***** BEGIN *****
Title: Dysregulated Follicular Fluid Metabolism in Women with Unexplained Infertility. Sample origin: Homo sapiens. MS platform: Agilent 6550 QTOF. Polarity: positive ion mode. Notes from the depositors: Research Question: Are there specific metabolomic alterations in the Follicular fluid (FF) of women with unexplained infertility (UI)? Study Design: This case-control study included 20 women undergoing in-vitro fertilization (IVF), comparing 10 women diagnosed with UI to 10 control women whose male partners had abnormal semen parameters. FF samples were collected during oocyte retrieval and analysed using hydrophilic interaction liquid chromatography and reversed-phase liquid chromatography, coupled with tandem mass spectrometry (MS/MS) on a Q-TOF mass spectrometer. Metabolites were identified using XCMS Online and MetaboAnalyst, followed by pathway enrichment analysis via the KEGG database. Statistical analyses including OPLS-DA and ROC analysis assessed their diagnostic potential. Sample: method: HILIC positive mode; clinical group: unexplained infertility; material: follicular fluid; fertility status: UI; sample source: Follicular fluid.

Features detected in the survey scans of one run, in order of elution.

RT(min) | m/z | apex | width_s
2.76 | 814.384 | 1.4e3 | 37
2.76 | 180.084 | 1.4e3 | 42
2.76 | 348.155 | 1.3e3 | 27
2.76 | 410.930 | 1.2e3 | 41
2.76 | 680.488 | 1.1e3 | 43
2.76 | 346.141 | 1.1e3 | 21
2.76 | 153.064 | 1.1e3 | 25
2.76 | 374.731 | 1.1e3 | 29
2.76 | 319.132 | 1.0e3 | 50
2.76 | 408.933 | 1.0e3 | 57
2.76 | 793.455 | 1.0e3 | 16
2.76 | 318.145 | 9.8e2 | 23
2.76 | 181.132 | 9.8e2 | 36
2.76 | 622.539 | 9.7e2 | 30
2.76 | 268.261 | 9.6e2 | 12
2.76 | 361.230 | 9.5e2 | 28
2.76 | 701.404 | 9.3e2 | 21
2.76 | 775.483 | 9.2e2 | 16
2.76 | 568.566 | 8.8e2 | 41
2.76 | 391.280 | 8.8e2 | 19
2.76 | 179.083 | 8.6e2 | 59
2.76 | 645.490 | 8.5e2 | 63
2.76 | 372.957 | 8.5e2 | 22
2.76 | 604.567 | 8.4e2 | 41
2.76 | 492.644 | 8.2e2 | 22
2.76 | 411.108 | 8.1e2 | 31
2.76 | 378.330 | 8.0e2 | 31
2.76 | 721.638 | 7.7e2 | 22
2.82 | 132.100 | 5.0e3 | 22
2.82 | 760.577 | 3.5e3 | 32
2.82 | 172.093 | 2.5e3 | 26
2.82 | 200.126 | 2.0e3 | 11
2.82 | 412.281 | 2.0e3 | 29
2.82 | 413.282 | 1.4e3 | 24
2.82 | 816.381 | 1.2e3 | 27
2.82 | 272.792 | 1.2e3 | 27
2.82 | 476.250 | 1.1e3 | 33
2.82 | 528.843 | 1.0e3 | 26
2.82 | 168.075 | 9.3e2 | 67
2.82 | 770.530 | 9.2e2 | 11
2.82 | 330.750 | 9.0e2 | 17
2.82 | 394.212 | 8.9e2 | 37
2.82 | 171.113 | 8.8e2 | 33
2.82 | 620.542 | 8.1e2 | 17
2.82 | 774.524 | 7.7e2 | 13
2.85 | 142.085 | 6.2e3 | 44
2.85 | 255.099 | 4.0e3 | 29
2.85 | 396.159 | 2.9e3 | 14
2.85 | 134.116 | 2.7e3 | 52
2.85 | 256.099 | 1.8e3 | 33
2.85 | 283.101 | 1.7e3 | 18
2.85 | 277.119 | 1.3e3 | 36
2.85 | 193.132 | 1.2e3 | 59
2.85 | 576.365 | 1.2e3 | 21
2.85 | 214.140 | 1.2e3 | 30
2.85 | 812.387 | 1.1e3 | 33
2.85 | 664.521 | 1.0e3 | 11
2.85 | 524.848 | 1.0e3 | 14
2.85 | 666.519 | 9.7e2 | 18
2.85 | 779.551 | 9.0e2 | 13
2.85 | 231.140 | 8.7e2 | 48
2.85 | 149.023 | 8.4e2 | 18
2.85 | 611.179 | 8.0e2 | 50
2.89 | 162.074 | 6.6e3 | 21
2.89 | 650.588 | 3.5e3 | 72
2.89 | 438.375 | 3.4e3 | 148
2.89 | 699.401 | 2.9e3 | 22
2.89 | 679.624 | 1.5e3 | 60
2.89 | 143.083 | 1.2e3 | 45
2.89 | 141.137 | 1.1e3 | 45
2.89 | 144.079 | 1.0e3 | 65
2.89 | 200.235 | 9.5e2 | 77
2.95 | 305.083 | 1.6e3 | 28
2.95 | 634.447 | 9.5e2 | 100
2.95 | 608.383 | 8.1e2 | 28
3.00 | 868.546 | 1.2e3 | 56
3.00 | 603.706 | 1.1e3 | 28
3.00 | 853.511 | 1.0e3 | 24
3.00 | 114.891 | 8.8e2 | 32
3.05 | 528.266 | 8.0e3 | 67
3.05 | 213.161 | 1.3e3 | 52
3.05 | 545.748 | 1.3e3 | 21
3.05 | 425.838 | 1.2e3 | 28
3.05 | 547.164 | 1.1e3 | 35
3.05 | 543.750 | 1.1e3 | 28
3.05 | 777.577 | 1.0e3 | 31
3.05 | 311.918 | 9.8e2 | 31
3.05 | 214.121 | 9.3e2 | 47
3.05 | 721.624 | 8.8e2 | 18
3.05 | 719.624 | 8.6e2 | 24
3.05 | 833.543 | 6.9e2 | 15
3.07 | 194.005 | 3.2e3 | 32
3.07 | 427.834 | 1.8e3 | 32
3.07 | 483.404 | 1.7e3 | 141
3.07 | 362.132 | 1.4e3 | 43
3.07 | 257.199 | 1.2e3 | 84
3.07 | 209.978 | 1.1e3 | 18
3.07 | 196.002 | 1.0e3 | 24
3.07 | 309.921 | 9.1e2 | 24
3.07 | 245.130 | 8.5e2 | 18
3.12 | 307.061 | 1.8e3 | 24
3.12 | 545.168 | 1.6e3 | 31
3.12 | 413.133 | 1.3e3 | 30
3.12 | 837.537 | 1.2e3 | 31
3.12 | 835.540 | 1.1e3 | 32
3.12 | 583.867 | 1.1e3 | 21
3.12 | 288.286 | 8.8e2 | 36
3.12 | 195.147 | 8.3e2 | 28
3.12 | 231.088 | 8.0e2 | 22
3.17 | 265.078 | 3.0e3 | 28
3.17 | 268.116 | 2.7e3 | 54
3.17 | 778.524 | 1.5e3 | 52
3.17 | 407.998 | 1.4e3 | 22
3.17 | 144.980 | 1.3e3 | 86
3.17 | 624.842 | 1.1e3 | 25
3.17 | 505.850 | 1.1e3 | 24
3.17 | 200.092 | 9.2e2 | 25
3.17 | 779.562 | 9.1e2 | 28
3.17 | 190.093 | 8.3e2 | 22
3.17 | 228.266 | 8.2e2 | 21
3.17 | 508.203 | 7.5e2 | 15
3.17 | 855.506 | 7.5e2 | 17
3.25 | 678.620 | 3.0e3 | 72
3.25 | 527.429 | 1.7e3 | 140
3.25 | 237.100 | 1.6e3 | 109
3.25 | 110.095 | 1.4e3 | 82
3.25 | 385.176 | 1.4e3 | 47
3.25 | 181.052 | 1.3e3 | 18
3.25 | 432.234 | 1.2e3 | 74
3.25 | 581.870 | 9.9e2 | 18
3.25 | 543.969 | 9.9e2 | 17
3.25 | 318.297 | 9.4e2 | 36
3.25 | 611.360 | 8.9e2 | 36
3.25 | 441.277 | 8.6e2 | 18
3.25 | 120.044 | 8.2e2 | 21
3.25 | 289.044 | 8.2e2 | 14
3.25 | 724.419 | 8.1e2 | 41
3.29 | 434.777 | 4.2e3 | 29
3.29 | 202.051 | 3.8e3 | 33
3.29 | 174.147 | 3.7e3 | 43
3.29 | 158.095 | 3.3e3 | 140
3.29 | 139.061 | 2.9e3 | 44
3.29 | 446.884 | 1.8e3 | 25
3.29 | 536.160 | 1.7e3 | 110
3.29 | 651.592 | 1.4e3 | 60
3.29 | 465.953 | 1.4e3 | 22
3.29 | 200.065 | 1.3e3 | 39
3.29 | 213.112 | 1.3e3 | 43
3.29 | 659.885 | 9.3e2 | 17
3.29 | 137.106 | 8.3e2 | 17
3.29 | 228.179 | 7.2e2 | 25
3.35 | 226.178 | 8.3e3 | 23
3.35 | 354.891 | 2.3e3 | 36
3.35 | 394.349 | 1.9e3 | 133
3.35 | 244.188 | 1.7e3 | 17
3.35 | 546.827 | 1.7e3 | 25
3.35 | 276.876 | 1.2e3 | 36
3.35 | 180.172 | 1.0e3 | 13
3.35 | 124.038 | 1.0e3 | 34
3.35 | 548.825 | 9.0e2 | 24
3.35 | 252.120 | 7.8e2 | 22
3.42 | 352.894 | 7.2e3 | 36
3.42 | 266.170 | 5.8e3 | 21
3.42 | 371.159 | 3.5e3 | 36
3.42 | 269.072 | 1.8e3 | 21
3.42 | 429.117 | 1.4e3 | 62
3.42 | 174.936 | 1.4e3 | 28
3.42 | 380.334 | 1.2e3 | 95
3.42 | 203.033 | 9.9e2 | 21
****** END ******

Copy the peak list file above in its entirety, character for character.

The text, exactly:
Title: Dysregulated Follicular Fluid Metabolism in Women with Unexplained Infertility. Sample origin: Homo sapiens. MS platform: Agilent 6550 QTOF. Polarity: positive ion mode. Notes from the depositors: Research Question: Are there specific metabolomic alterations in the Follicular fluid (FF) of women with unexplained infertility (UI)? Study Design: This case-control study included 20 women undergoing in-vitro fertilization (IVF), comparing 10 women diagnosed with UI to 10 control women whose male partners had abnormal semen parameters. FF samples were collected during oocyte retrieval and analysed using hydrophilic interaction liquid chromatography and reversed-phase liquid chromatography, coupled with tandem mass spectrometry (MS/MS) on a Q-TOF mass spectrometer. Metabolites were identified using XCMS Online and MetaboAnalyst, followed by pathway enrichment analysis via the KEGG database. Statistical analyses including OPLS-DA and ROC analysis assessed their diagnostic potential. Sample: method: HILIC positive mode; clinical group: unexplained infertility; material: follicular fluid; fertility status: UI; sample source: Follicular fluid.

Features detected in the survey scans of one run, in order of elution.

RT(min) | m/z | apex | width_s
2.76 | 814.384 | 1.4e3 | 37
2.76 | 180.084 | 1.4e3 | 42
2.76 | 348.155 | 1.3e3 | 27
2.76 | 410.930 | 1.2e3 | 41
2.76 | 680.488 | 1.1e3 | 43
2.76 | 346.141 | 1.1e3 | 21
2.76 | 153.064 | 1.1e3 | 25
2.76 | 374.731 | 1.1e3 | 29
2.76 | 319.132 | 1.0e3 | 50
2.76 | 408.933 | 1.0e3 | 57
2.76 | 793.455 | 1.0e3 | 16
2.76 | 318.145 | 9.8e2 | 23
2.76 | 181.132 | 9.8e2 | 36
2.76 | 622.539 | 9.7e2 | 30
2.76 | 268.261 | 9.6e2 | 12
2.76 | 361.230 | 9.5e2 | 28
2.76 | 701.404 | 9.3e2 | 21
2.76 | 775.483 | 9.2e2 | 16
2.76 | 568.566 | 8.8e2 | 41
2.76 | 391.280 | 8.8e2 | 19
2.76 | 179.083 | 8.6e2 | 59
2.76 | 645.490 | 8.5e2 | 63
2.76 | 372.957 | 8.5e2 | 22
2.76 | 604.567 | 8.4e2 | 41
2.76 | 492.644 | 8.2e2 | 22
2.76 | 411.108 | 8.1e2 | 31
2.76 | 378.330 | 8.0e2 | 31
2.76 | 721.638 | 7.7e2 | 22
2.82 | 132.100 | 5.0e3 | 22
2.82 | 760.577 | 3.5e3 | 32
2.82 | 172.093 | 2.5e3 | 26
2.82 | 200.126 | 2.0e3 | 11
2.82 | 412.281 | 2.0e3 | 29
2.82 | 413.282 | 1.4e3 | 24
2.82 | 816.381 | 1.2e3 | 27
2.82 | 272.792 | 1.2e3 | 27
2.82 | 476.250 | 1.1e3 | 33
2.82 | 528.843 | 1.0e3 | 26
2.82 | 168.075 | 9.3e2 | 67
2.82 | 770.530 | 9.2e2 | 11
2.82 | 330.750 | 9.0e2 | 17
2.82 | 394.212 | 8.9e2 | 37
2.82 | 171.113 | 8.8e2 | 33
2.82 | 620.542 | 8.1e2 | 17
2.82 | 774.524 | 7.7e2 | 13
2.85 | 142.085 | 6.2e3 | 44
2.85 | 255.099 | 4.0e3 | 29
2.85 | 396.159 | 2.9e3 | 14
2.85 | 134.116 | 2.7e3 | 52
2.85 | 256.099 | 1.8e3 | 33
2.85 | 283.101 | 1.7e3 | 18
2.85 | 277.119 | 1.3e3 | 36
2.85 | 193.132 | 1.2e3 | 59
2.85 | 576.365 | 1.2e3 | 21
2.85 | 214.140 | 1.2e3 | 30
2.85 | 812.387 | 1.1e3 | 33
2.85 | 664.521 | 1.0e3 | 11
2.85 | 524.848 | 1.0e3 | 14
2.85 | 666.519 | 9.7e2 | 18
2.85 | 779.551 | 9.0e2 | 13
2.85 | 231.140 | 8.7e2 | 48
2.85 | 149.023 | 8.4e2 | 18
2.85 | 611.179 | 8.0e2 | 50
2.89 | 162.074 | 6.6e3 | 21
2.89 | 650.588 | 3.5e3 | 72
2.89 | 438.375 | 3.4e3 | 148
2.89 | 699.401 | 2.9e3 | 22
2.89 | 679.624 | 1.5e3 | 60
2.89 | 143.083 | 1.2e3 | 45
2.89 | 141.137 | 1.1e3 | 45
2.89 | 144.079 | 1.0e3 | 65
2.89 | 200.235 | 9.5e2 | 77
2.95 | 305.083 | 1.6e3 | 28
2.95 | 634.447 | 9.5e2 | 100
2.95 | 608.383 | 8.1e2 | 28
3.00 | 868.546 | 1.2e3 | 56
3.00 | 603.706 | 1.1e3 | 28
3.00 | 853.511 | 1.0e3 | 24
3.00 | 114.891 | 8.8e2 | 32
3.05 | 528.266 | 8.0e3 | 67
3.05 | 213.161 | 1.3e3 | 52
3.05 | 545.748 | 1.3e3 | 21
3.05 | 425.838 | 1.2e3 | 28
3.05 | 547.164 | 1.1e3 | 35
3.05 | 543.750 | 1.1e3 | 28
3.05 | 777.577 | 1.0e3 | 31
3.05 | 311.918 | 9.8e2 | 31
3.05 | 214.121 | 9.3e2 | 47
3.05 | 721.624 | 8.8e2 | 18
3.05 | 719.624 | 8.6e2 | 24
3.05 | 833.543 | 6.9e2 | 15
3.07 | 194.005 | 3.2e3 | 32
3.07 | 427.834 | 1.8e3 | 32
3.07 | 483.404 | 1.7e3 | 141
3.07 | 362.132 | 1.4e3 | 43
3.07 | 257.199 | 1.2e3 | 84
3.07 | 209.978 | 1.1e3 | 18
3.07 | 196.002 | 1.0e3 | 24
3.07 | 309.921 | 9.1e2 | 24
3.07 | 245.130 | 8.5e2 | 18
3.12 | 307.061 | 1.8e3 | 24
3.12 | 545.168 | 1.6e3 | 31
3.12 | 413.133 | 1.3e3 | 30
3.12 | 837.537 | 1.2e3 | 31
3.12 | 835.540 | 1.1e3 | 32
3.12 | 583.867 | 1.1e3 | 21
3.12 | 288.286 | 8.8e2 | 36
3.12 | 195.147 | 8.3e2 | 28
3.12 | 231.088 | 8.0e2 | 22
3.17 | 265.078 | 3.0e3 | 28
3.17 | 268.116 | 2.7e3 | 54
3.17 | 778.524 | 1.5e3 | 52
3.17 | 407.998 | 1.4e3 | 22
3.17 | 144.980 | 1.3e3 | 86
3.17 | 624.842 | 1.1e3 | 25
3.17 | 505.850 | 1.1e3 | 24
3.17 | 200.092 | 9.2e2 | 25
3.17 | 779.562 | 9.1e2 | 28
3.17 | 190.093 | 8.3e2 | 22
3.17 | 228.266 | 8.2e2 | 21
3.17 | 508.203 | 7.5e2 | 15
3.17 | 855.506 | 7.5e2 | 17
3.25 | 678.620 | 3.0e3 | 72
3.25 | 527.429 | 1.7e3 | 140
3.25 | 237.100 | 1.6e3 | 109
3.25 | 110.095 | 1.4e3 | 82
3.25 | 385.176 | 1.4e3 | 47
3.25 | 181.052 | 1.3e3 | 18
3.25 | 432.234 | 1.2e3 | 74
3.25 | 581.870 | 9.9e2 | 18
3.25 | 543.969 | 9.9e2 | 17
3.25 | 318.297 | 9.4e2 | 36
3.25 | 611.360 | 8.9e2 | 36
3.25 | 441.277 | 8.6e2 | 18
3.25 | 120.044 | 8.2e2 | 21
3.25 | 289.044 | 8.2e2 | 14
3.25 | 724.419 | 8.1e2 | 41
3.29 | 434.777 | 4.2e3 | 29
3.29 | 202.051 | 3.8e3 | 33
3.29 | 174.147 | 3.7e3 | 43
3.29 | 158.095 | 3.3e3 | 140
3.29 | 139.061 | 2.9e3 | 44
3.29 | 446.884 | 1.8e3 | 25
3.29 | 536.160 | 1.7e3 | 110
3.29 | 651.592 | 1.4e3 | 60
3.29 | 465.953 | 1.4e3 | 22
3.29 | 200.065 | 1.3e3 | 39
3.29 | 213.112 | 1.3e3 | 43
3.29 | 659.885 | 9.3e2 | 17
3.29 | 137.106 | 8.3e2 | 17
3.29 | 228.179 | 7.2e2 | 25
3.35 | 226.178 | 8.3e3 | 23
3.35 | 354.891 | 2.3e3 | 36
3.35 | 394.349 | 1.9e3 | 133
3.35 | 244.188 | 1.7e3 | 17
3.35 | 546.827 | 1.7e3 | 25
3.35 | 276.876 | 1.2e3 | 36
3.35 | 180.172 | 1.0e3 | 13
3.35 | 124.038 | 1.0e3 | 34
3.35 | 548.825 | 9.0e2 | 24
3.35 | 252.120 | 7.8e2 | 22
3.42 | 352.894 | 7.2e3 | 36
3.42 | 266.170 | 5.8e3 | 21
3.42 | 371.159 | 3.5e3 | 36
3.42 | 269.072 | 1.8e3 | 21
3.42 | 429.117 | 1.4e3 | 62
3.42 | 174.936 | 1.4e3 | 28
3.42 | 380.334 | 1.2e3 | 95
3.42 | 203.033 | 9.9e2 | 21